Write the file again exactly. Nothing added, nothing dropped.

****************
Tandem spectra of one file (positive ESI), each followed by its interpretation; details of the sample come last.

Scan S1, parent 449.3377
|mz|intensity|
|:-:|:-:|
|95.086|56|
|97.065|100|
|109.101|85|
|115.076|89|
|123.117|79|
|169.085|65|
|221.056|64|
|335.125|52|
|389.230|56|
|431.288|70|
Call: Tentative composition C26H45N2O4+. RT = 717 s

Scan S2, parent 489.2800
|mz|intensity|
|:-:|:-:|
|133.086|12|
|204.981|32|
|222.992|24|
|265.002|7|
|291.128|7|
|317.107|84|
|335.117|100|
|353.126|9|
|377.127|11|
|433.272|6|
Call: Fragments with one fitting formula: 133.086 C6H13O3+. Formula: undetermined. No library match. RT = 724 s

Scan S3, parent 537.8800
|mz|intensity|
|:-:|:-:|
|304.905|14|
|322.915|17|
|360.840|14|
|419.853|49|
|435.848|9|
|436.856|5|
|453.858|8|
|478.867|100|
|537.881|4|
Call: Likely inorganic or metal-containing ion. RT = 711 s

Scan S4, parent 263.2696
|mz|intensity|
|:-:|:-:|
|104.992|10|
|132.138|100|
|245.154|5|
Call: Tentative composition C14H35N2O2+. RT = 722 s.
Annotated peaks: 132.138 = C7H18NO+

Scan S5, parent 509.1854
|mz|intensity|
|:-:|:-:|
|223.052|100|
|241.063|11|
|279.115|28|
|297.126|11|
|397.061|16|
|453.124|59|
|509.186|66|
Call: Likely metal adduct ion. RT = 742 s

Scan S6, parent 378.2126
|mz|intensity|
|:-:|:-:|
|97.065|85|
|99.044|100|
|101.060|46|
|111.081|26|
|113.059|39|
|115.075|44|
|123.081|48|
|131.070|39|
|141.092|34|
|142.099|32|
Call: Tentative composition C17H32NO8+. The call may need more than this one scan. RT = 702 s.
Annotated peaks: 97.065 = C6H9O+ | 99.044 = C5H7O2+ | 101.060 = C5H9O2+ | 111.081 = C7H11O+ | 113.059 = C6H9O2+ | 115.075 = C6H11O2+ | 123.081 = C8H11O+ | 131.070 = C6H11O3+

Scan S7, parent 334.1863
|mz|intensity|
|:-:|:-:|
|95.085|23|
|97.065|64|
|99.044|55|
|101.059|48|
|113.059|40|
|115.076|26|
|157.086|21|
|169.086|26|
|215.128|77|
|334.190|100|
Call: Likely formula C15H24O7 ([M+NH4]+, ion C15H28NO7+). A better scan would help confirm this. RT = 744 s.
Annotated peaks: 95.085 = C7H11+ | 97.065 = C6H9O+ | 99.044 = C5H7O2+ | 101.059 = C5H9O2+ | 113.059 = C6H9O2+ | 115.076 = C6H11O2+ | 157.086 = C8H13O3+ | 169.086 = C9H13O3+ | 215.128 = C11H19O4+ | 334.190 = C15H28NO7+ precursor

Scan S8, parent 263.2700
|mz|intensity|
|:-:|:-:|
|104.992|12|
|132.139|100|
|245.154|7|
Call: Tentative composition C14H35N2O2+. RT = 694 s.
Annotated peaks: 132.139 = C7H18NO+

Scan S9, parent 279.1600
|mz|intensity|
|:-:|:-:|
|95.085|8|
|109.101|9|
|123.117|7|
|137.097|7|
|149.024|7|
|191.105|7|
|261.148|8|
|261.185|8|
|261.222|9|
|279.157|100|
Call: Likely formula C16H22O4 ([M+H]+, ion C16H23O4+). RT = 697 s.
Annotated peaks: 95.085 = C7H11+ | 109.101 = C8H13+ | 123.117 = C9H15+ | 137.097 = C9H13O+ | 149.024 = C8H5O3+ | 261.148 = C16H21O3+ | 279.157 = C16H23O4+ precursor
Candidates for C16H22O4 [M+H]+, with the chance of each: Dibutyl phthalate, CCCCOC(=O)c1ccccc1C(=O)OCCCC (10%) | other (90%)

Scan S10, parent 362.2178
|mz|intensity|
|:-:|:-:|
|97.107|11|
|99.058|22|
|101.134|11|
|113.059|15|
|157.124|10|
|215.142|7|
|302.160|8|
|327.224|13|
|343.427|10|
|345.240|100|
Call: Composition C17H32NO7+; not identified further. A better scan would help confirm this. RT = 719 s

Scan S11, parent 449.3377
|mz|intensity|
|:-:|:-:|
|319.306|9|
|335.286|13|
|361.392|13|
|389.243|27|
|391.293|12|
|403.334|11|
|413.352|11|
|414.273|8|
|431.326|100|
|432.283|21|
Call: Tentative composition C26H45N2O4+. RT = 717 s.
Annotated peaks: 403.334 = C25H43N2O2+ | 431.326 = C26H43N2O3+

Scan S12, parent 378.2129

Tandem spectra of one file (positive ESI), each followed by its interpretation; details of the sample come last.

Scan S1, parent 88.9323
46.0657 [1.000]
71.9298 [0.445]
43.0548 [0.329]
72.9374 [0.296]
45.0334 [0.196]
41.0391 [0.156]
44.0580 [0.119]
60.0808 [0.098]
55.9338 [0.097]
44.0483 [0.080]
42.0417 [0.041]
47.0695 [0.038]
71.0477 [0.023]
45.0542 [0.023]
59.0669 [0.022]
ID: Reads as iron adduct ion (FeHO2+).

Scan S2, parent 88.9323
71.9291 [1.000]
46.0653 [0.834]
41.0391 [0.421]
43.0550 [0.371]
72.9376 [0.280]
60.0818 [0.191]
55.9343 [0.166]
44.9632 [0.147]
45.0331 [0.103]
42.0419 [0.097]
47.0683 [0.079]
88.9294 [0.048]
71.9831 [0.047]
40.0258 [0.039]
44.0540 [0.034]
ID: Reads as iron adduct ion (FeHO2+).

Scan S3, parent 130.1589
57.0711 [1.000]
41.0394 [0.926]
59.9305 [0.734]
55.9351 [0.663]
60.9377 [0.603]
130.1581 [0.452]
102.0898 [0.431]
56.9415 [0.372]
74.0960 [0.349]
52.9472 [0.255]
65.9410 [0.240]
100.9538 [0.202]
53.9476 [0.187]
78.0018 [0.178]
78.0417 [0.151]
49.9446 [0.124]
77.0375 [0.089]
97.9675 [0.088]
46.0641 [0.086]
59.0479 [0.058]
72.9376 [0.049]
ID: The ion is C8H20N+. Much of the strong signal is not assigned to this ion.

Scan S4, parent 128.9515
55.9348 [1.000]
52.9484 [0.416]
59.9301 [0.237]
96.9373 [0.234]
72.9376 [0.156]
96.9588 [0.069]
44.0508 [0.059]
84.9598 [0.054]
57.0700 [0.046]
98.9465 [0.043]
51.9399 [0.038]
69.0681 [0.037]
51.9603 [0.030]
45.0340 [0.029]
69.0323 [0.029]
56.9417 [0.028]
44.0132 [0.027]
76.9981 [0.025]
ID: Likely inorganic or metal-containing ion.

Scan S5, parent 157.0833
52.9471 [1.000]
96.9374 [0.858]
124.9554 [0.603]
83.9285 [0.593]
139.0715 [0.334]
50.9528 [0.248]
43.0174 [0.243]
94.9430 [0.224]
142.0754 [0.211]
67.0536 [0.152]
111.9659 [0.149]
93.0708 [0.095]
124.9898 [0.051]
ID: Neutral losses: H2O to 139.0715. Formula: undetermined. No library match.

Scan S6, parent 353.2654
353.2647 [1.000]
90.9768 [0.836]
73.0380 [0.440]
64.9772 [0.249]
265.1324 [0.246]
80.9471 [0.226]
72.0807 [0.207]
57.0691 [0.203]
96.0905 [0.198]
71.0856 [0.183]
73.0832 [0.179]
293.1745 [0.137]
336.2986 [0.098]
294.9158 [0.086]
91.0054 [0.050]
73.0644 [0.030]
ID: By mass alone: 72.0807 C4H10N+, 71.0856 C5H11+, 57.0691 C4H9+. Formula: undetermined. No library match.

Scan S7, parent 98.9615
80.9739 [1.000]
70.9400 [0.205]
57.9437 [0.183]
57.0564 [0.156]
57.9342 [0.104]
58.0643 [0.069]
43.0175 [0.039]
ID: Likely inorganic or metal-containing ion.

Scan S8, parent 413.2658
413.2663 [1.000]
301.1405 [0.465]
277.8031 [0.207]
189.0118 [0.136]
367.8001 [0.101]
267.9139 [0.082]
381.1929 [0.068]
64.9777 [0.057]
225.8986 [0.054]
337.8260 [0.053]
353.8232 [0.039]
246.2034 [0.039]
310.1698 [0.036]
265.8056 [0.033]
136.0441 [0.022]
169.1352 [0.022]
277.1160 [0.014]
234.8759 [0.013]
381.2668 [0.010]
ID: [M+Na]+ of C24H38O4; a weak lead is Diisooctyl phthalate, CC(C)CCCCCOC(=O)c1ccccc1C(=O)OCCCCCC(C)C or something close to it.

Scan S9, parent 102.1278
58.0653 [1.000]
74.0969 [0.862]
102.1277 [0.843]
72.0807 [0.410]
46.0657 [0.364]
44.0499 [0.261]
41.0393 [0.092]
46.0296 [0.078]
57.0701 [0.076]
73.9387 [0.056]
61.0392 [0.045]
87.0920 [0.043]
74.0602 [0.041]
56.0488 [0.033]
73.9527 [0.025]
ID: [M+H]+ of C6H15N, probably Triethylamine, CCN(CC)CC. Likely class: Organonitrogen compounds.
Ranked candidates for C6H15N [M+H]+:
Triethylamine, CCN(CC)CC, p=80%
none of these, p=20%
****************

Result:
Tandem spectra of one file (positive ESI), each followed by its interpretation; details of the sample come last.

Scan S1, parent 449.3377
|mz|intensity|
|:-:|:-:|
|95.086|56|
|97.065|100|
|109.101|85|
|115.076|89|
|123.117|79|
|169.085|65|
|221.056|64|
|335.125|52|
|389.230|56|
|431.288|70|
Call: Tentative composition C26H45N2O4+. RT = 717 s

Scan S2, parent 489.2800
|mz|intensity|
|:-:|:-:|
|133.086|12|
|204.981|32|
|222.992|24|
|265.002|7|
|291.128|7|
|317.107|84|
|335.117|100|
|353.126|9|
|377.127|11|
|433.272|6|
Call: Fragments with one fitting formula: 133.086 C6H13O3+. Formula: undetermined. No library match. RT = 724 s

Scan S3, parent 537.8800
|mz|intensity|
|:-:|:-:|
|304.905|14|
|322.915|17|
|360.840|14|
|419.853|49|
|435.848|9|
|436.856|5|
|453.858|8|
|478.867|100|
|537.881|4|
Call: Likely inorganic or metal-containing ion. RT = 711 s

Scan S4, parent 263.2696
|mz|intensity|
|:-:|:-:|
|104.992|10|
|132.138|100|
|245.154|5|
Call: Tentative composition C14H35N2O2+. RT = 722 s.
Annotated peaks: 132.138 = C7H18NO+

Scan S5, parent 509.1854
|mz|intensity|
|:-:|:-:|
|223.052|100|
|241.063|11|
|279.115|28|
|297.126|11|
|397.061|16|
|453.124|59|
|509.186|66|
Call: Likely metal adduct ion. RT = 742 s

Scan S6, parent 378.2126
|mz|intensity|
|:-:|:-:|
|97.065|85|
|99.044|100|
|101.060|46|
|111.081|26|
|113.059|39|
|115.075|44|
|123.081|48|
|131.070|39|
|141.092|34|
|142.099|32|
Call: Tentative composition C17H32NO8+. The call may need more than this one scan. RT = 702 s.
Annotated peaks: 97.065 = C6H9O+ | 99.044 = C5H7O2+ | 101.060 = C5H9O2+ | 111.081 = C7H11O+ | 113.059 = C6H9O2+ | 115.075 = C6H11O2+ | 123.081 = C8H11O+ | 131.070 = C6H11O3+

Scan S7, parent 334.1863
|mz|intensity|
|:-:|:-:|
|95.085|23|
|97.065|64|
|99.044|55|
|101.059|48|
|113.059|40|
|115.076|26|
|157.086|21|
|169.086|26|
|215.128|77|
|334.190|100|
Call: Likely formula C15H24O7 ([M+NH4]+, ion C15H28NO7+). A better scan would help confirm this. RT = 744 s.
Annotated peaks: 95.085 = C7H11+ | 97.065 = C6H9O+ | 99.044 = C5H7O2+ | 101.059 = C5H9O2+ | 113.059 = C6H9O2+ | 115.076 = C6H11O2+ | 157.086 = C8H13O3+ | 169.086 = C9H13O3+ | 215.128 = C11H19O4+ | 334.190 = C15H28NO7+ precursor

Scan S8, parent 263.2700
|mz|intensity|
|:-:|:-:|
|104.992|12|
|132.139|100|
|245.154|7|
Call: Tentative composition C14H35N2O2+. RT = 694 s.
Annotated peaks: 132.139 = C7H18NO+

Scan S9, parent 279.1600
|mz|intensity|
|:-:|:-:|
|95.085|8|
|109.101|9|
|123.117|7|
|137.097|7|
|149.024|7|
|191.105|7|
|261.148|8|
|261.185|8|
|261.222|9|
|279.157|100|
Call: Likely formula C16H22O4 ([M+H]+, ion C16H23O4+). RT = 697 s.
Annotated peaks: 95.085 = C7H11+ | 109.101 = C8H13+ | 123.117 = C9H15+ | 137.097 = C9H13O+ | 149.024 = C8H5O3+ | 261.148 = C16H21O3+ | 279.157 = C16H23O4+ precursor
Candidates for C16H22O4 [M+H]+, with the chance of each: Dibutyl phthalate, CCCCOC(=O)c1ccccc1C(=O)OCCCC (10%) | other (90%)

Scan S10, parent 362.2178
|mz|intensity|
|:-:|:-:|
|97.107|11|
|99.058|22|
|101.134|11|
|113.059|15|
|157.124|10|
|215.142|7|
|302.160|8|
|327.224|13|
|343.427|10|
|345.240|100|
Call: Composition C17H32NO7+; not identified further. A better scan would help confirm this. RT = 719 s

Scan S11, parent 449.3377
|mz|intensity|
|:-:|:-:|
|319.306|9|
|335.286|13|
|361.392|13|
|389.243|27|
|391.293|12|
|403.334|11|
|413.352|11|
|414.273|8|
|431.326|100|
|432.283|21|
Call: Tentative composition C26H45N2O4+. RT = 717 s.
Annotated peaks: 403.334 = C25H43N2O2+ | 431.326 = C26H43N2O3+

Scan S12, parent 378.2129

Tandem spectra of one file (positive ESI), each followed by its interpretation; details of the sample come last.

Scan S1, parent 88.9323
46.0657 [1.000]
71.9298 [0.445]
43.0548 [0.329]
72.9374 [0.296]
45.0334 [0.196]
41.0391 [0.156]
44.0580 [0.119]
60.0808 [0.098]
55.9338 [0.097]
44.0483 [0.080]
42.0417 [0.041]
47.0695 [0.038]
71.0477 [0.023]
45.0542 [0.023]
59.0669 [0.022]
ID: Reads as iron adduct ion (FeHO2+).

Scan S2, parent 88.9323
71.9291 [1.000]
46.0653 [0.834]
41.0391 [0.421]
43.0550 [0.371]
72.9376 [0.280]
60.0818 [0.191]
55.9343 [0.166]
44.9632 [0.147]
45.0331 [0.103]
42.0419 [0.097]
47.0683 [0.079]
88.9294 [0.048]
71.9831 [0.047]
40.0258 [0.039]
44.0540 [0.034]
ID: Reads as iron adduct ion (FeHO2+).

Scan S3, parent 130.1589
57.0711 [1.000]
41.0394 [0.926]
59.9305 [0.734]
55.9351 [0.663]
60.9377 [0.603]
130.1581 [0.452]
102.0898 [0.431]
56.9415 [0.372]
74.0960 [0.349]
52.9472 [0.255]
65.9410 [0.240]
100.9538 [0.202]
53.9476 [0.187]
78.0018 [0.178]
78.0417 [0.151]
49.9446 [0.124]
77.0375 [0.089]
97.9675 [0.088]
46.0641 [0.086]
59.0479 [0.058]
72.9376 [0.049]
ID: The ion is C8H20N+. Much of the strong signal is not assigned to this ion.

Scan S4, parent 128.9515
55.9348 [1.000]
52.9484 [0.416]
59.9301 [0.237]
96.9373 [0.234]
72.9376 [0.156]
96.9588 [0.069]
44.0508 [0.059]
84.9598 [0.054]
57.0700 [0.046]
98.9465 [0.043]
51.9399 [0.038]
69.0681 [0.037]
51.9603 [0.030]
45.0340 [0.029]
69.0323 [0.029]
56.9417 [0.028]
44.0132 [0.027]
76.9981 [0.025]
ID: Likely inorganic or metal-containing ion.

Scan S5, parent 157.0833
52.9471 [1.000]
96.9374 [0.858]
124.9554 [0.603]
83.9285 [0.593]
139.0715 [0.334]
50.9528 [0.248]
43.0174 [0.243]
94.9430 [0.224]
142.0754 [0.211]
67.0536 [0.152]
111.9659 [0.149]
93.0708 [0.095]
124.9898 [0.051]
ID: Neutral losses: H2O to 139.0715. Formula: undetermined. No library match.

Scan S6, parent 353.2654
353.2647 [1.000]
90.9768 [0.836]
73.0380 [0.440]
64.9772 [0.249]
265.1324 [0.246]
80.9471 [0.226]
72.0807 [0.207]
57.0691 [0.203]
96.0905 [0.198]
71.0856 [0.183]
73.0832 [0.179]
293.1745 [0.137]
336.2986 [0.098]
294.9158 [0.086]
91.0054 [0.050]
73.0644 [0.030]
ID: By mass alone: 72.0807 C4H10N+, 71.0856 C5H11+, 57.0691 C4H9+. Formula: undetermined. No library match.

Scan S7, parent 98.9615
80.9739 [1.000]
70.9400 [0.205]
57.9437 [0.183]
57.0564 [0.156]
57.9342 [0.104]
58.0643 [0.069]
43.0175 [0.039]
ID: Likely inorganic or metal-containing ion.

Scan S8, parent 413.2658
413.2663 [1.000]
301.1405 [0.465]
277.8031 [0.207]
189.0118 [0.136]
367.8001 [0.101]
267.9139 [0.082]
381.1929 [0.068]
64.9777 [0.057]
225.8986 [0.054]
337.8260 [0.053]
353.8232 [0.039]
246.2034 [0.039]
310.1698 [0.036]
265.8056 [0.033]
136.0441 [0.022]
169.1352 [0.022]
277.1160 [0.014]
234.8759 [0.013]
381.2668 [0.010]
ID: [M+Na]+ of C24H38O4; a weak lead is Diisooctyl phthalate, CC(C)CCCCCOC(=O)c1ccccc1C(=O)OCCCCCC(C)C or something close to it.

Scan S9, parent 102.1278
58.0653 [1.000]
74.0969 [0.862]
102.1277 [0.843]
72.0807 [0.410]
46.0657 [0.364]
44.0499 [0.261]
41.0393 [0.092]
46.0296 [0.078]
57.0701 [0.076]
73.9387 [0.056]
61.0392 [0.045]
87.0920 [0.043]
74.0602 [0.041]
56.0488 [0.033]
73.9527 [0.025]
ID: [M+H]+ of C6H15N, probably Triethylamine, CCN(CC)CC. Likely class: Organonitrogen compounds.
Ranked candidates for C6H15N [M+H]+:
Triethylamine, CCN(CC)CC, p=80%
none of these, p=20%